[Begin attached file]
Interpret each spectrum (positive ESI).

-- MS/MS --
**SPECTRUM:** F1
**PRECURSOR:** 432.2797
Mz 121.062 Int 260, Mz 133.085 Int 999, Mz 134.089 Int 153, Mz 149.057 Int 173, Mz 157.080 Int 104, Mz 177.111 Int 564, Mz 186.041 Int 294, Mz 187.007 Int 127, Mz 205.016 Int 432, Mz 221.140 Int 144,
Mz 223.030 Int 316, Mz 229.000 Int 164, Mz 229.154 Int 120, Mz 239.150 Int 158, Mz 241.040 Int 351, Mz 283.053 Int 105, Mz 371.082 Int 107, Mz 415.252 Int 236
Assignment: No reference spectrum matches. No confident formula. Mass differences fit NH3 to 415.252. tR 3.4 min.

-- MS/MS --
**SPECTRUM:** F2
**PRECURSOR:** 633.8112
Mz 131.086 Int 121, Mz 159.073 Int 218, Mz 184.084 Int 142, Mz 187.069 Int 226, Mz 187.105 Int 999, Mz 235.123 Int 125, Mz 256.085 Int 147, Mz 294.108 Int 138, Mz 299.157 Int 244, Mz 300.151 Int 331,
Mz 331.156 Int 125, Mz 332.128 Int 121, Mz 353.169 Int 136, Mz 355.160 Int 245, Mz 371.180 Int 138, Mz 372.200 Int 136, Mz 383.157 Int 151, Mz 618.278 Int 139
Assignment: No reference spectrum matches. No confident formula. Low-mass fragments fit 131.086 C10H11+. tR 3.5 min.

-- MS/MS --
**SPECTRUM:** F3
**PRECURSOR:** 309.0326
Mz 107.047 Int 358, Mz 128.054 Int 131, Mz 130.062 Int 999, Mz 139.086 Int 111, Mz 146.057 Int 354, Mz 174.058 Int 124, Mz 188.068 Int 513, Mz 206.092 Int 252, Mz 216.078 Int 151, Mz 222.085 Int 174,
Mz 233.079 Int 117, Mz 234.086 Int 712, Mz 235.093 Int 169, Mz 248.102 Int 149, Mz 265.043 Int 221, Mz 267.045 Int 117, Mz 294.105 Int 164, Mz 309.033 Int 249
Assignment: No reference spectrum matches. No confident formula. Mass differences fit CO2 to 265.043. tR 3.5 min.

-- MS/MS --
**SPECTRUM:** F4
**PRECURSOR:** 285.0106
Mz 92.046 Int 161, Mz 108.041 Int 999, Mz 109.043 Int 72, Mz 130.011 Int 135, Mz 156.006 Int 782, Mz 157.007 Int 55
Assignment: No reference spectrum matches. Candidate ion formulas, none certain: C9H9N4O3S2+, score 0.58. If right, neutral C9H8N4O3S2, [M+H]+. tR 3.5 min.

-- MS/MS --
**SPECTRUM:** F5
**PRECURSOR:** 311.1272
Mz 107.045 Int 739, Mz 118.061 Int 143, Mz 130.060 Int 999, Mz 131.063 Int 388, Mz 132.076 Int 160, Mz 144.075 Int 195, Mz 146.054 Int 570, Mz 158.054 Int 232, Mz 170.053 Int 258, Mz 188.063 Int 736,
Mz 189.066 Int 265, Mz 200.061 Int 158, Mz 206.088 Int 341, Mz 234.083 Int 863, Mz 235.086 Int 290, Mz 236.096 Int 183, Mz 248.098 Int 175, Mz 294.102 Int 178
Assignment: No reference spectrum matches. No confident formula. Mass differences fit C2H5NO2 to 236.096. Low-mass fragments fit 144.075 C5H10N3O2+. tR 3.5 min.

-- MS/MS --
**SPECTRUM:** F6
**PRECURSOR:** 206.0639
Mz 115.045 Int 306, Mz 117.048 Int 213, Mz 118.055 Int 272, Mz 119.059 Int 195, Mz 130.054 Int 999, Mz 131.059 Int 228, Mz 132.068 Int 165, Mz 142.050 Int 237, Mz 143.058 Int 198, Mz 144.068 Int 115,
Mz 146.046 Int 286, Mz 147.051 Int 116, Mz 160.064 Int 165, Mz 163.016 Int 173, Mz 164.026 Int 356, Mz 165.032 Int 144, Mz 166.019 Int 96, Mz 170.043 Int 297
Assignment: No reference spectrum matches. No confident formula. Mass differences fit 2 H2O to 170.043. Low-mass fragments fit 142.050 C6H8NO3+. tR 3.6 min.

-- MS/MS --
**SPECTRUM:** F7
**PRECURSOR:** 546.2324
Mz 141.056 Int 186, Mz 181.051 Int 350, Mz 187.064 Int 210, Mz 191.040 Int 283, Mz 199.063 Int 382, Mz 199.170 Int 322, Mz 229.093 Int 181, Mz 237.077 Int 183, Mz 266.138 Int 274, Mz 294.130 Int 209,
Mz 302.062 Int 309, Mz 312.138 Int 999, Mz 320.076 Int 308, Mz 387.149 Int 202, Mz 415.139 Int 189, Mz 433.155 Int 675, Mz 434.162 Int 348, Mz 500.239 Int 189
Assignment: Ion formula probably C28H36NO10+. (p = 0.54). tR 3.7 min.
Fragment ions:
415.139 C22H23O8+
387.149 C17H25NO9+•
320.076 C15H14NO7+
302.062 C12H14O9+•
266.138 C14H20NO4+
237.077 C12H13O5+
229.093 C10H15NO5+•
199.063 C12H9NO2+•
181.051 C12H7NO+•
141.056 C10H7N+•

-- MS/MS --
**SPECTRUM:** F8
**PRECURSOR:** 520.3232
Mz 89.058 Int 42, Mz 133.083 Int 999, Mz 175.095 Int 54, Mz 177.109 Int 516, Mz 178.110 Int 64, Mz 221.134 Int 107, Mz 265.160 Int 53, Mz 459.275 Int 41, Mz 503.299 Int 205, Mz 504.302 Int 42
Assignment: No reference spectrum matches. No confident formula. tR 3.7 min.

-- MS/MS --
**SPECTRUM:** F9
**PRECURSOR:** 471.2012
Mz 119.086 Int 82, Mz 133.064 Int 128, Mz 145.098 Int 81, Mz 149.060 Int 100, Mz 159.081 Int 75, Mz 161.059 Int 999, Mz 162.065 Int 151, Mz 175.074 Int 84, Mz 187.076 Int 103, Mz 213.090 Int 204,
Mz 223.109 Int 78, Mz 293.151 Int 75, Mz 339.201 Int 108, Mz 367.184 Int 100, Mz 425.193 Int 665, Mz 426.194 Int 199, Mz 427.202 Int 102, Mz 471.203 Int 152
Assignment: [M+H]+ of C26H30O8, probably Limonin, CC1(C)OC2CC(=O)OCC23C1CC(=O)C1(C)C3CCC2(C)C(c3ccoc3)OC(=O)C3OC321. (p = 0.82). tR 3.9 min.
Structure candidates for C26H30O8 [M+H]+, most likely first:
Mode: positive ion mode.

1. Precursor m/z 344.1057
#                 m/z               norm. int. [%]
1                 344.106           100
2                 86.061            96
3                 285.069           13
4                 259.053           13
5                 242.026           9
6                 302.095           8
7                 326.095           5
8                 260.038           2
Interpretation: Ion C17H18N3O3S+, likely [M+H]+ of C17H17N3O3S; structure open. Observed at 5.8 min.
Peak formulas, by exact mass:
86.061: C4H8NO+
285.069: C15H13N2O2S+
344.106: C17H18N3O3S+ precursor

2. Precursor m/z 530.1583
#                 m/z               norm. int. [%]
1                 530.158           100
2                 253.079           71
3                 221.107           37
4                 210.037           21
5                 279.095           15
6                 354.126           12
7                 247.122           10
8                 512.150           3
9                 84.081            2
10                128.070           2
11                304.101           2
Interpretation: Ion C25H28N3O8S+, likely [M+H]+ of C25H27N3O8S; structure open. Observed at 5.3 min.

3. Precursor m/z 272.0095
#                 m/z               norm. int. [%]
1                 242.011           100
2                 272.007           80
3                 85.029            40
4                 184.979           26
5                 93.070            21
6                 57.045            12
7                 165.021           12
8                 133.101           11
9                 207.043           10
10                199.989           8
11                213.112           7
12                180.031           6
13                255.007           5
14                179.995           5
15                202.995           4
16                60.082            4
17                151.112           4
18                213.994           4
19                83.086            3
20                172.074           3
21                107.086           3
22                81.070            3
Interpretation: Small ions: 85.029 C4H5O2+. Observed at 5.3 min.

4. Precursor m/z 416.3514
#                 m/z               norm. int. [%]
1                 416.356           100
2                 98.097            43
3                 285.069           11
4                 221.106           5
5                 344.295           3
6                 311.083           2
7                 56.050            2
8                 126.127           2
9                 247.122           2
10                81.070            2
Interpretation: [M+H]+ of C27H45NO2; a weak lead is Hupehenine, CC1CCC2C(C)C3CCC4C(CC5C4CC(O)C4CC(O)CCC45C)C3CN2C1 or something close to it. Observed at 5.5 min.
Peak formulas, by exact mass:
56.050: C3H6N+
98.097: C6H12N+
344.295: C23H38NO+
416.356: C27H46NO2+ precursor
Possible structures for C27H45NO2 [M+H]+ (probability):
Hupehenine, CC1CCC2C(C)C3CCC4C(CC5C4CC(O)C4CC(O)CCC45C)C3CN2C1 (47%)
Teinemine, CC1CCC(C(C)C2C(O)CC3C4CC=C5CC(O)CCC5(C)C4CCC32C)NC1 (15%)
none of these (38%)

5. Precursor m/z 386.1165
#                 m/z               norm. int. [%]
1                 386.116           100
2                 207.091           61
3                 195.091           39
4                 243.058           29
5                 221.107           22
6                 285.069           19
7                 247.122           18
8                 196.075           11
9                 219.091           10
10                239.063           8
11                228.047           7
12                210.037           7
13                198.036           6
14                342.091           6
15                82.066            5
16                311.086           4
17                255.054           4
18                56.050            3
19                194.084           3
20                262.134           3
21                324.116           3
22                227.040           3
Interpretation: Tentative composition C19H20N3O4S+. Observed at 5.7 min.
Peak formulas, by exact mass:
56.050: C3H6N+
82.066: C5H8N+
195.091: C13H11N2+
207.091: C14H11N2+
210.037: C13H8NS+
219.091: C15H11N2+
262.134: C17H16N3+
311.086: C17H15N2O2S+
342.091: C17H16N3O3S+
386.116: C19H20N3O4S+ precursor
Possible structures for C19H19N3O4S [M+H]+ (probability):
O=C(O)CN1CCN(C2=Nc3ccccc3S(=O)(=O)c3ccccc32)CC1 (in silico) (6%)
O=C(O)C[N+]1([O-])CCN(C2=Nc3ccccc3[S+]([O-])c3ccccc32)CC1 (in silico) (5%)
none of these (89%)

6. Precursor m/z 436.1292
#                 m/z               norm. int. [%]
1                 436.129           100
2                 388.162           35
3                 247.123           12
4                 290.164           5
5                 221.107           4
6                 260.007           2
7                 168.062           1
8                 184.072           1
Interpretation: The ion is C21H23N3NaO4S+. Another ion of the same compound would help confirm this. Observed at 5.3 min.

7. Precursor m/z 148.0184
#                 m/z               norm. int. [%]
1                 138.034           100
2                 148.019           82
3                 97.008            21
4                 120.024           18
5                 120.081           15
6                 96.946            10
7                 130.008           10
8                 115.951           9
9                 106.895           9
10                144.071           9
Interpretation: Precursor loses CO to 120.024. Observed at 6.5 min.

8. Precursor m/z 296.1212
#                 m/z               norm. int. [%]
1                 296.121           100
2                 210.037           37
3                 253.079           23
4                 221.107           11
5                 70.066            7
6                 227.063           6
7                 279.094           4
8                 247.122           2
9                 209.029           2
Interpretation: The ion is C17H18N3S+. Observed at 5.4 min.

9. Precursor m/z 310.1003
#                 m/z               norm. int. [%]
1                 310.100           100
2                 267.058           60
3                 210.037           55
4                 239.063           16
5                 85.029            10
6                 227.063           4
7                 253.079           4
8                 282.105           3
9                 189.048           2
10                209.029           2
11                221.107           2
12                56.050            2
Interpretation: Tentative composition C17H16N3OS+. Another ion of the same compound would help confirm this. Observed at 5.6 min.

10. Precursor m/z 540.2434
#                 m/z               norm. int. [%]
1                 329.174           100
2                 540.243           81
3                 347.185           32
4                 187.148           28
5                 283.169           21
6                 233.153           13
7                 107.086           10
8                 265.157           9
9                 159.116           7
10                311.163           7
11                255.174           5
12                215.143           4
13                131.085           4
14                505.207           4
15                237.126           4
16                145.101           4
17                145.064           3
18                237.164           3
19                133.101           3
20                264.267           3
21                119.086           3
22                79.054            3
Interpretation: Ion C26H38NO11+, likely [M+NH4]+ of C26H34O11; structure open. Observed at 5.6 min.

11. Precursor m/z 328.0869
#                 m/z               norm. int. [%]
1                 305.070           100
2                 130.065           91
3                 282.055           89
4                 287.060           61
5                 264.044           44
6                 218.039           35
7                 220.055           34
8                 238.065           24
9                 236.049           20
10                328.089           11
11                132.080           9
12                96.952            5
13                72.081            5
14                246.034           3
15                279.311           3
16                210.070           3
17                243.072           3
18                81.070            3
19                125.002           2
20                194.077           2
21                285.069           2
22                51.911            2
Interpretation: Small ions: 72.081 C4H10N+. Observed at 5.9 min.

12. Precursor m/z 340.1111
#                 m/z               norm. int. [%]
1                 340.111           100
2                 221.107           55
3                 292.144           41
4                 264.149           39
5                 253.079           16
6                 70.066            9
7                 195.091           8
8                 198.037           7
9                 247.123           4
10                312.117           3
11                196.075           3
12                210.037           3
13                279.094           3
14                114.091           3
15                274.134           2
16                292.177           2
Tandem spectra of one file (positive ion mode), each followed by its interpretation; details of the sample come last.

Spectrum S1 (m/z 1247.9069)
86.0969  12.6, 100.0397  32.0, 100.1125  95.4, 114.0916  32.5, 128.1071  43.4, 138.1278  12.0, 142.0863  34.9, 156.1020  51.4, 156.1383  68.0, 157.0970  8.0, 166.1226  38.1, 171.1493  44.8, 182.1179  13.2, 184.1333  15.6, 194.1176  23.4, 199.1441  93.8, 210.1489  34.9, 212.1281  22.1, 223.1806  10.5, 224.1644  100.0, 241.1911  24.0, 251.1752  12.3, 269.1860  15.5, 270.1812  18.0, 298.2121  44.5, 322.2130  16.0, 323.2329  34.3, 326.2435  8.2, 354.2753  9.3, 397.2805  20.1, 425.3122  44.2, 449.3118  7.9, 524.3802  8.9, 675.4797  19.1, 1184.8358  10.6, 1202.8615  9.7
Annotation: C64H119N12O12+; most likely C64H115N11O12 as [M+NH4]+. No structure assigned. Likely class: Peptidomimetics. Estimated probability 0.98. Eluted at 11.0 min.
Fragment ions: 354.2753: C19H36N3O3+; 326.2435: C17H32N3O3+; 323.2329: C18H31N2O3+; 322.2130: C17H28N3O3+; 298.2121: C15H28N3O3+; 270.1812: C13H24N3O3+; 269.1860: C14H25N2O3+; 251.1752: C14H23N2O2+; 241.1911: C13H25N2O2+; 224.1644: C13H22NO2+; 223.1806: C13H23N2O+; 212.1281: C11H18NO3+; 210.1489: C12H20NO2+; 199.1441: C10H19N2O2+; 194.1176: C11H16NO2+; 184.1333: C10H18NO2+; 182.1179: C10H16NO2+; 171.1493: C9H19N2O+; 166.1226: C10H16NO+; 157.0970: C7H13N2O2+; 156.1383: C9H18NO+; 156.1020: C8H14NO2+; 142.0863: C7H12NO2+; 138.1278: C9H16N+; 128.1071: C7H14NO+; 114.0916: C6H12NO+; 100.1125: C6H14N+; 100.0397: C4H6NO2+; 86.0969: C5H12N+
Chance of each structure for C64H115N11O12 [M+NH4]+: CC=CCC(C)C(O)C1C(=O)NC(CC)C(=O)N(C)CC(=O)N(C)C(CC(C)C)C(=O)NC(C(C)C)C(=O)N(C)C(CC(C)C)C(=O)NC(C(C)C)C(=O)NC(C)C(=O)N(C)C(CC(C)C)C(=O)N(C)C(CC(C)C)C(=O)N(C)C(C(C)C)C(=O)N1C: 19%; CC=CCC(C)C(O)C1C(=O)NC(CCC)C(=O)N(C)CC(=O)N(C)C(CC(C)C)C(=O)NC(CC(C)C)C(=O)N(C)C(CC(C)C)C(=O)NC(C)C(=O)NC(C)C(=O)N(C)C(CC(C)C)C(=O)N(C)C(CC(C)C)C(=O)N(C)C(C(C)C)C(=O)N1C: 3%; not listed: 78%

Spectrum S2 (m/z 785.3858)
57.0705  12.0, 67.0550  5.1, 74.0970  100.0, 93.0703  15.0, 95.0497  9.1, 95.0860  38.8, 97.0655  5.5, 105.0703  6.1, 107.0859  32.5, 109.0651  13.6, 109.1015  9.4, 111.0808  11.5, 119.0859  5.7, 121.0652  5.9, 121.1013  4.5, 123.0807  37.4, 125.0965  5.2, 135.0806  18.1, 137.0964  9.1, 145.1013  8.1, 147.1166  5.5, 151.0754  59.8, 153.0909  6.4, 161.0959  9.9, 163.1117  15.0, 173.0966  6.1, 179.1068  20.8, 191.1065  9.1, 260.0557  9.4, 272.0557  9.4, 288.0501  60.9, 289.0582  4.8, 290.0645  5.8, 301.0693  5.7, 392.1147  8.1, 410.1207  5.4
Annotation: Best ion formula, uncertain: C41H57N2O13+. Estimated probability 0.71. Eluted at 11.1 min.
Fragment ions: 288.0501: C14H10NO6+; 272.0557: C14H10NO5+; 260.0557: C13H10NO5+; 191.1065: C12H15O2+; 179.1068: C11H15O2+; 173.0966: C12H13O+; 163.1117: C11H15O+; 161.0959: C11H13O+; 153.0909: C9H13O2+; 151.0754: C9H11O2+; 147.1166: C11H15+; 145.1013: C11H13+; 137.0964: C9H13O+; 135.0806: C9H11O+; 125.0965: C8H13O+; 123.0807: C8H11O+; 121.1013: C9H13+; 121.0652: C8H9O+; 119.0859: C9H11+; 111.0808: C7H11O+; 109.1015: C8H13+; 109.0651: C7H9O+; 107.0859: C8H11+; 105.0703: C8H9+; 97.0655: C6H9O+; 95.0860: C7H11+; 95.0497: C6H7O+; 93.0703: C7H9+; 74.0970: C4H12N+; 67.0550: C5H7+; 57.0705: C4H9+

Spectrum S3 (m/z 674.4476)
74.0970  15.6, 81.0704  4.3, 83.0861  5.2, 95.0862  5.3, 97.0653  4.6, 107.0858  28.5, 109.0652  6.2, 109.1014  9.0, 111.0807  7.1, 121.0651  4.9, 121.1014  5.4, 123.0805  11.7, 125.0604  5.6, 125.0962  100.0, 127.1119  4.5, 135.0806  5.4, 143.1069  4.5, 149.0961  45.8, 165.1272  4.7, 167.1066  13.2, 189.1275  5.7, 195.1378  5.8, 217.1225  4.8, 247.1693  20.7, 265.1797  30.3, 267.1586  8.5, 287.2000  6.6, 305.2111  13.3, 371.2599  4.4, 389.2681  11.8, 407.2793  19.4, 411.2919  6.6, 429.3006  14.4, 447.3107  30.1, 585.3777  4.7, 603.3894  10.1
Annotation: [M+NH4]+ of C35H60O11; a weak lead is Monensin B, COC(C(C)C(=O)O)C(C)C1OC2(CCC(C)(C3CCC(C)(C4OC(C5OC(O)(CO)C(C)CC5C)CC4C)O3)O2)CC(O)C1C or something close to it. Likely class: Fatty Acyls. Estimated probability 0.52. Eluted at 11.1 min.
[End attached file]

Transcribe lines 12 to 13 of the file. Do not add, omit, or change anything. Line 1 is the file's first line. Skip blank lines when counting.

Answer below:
Mz 331.156 Int 125, Mz 332.128 Int 121, Mz 353.169 Int 136, Mz 355.160 Int 245, Mz 371.180 Int 138, Mz 372.200 Int 136, Mz 383.157 Int 151, Mz 618.278 Int 139
Assignment: No reference spectrum matches. No confident formula. Low-mass fragments fit 131.086 C10H11+. tR 3.5 min.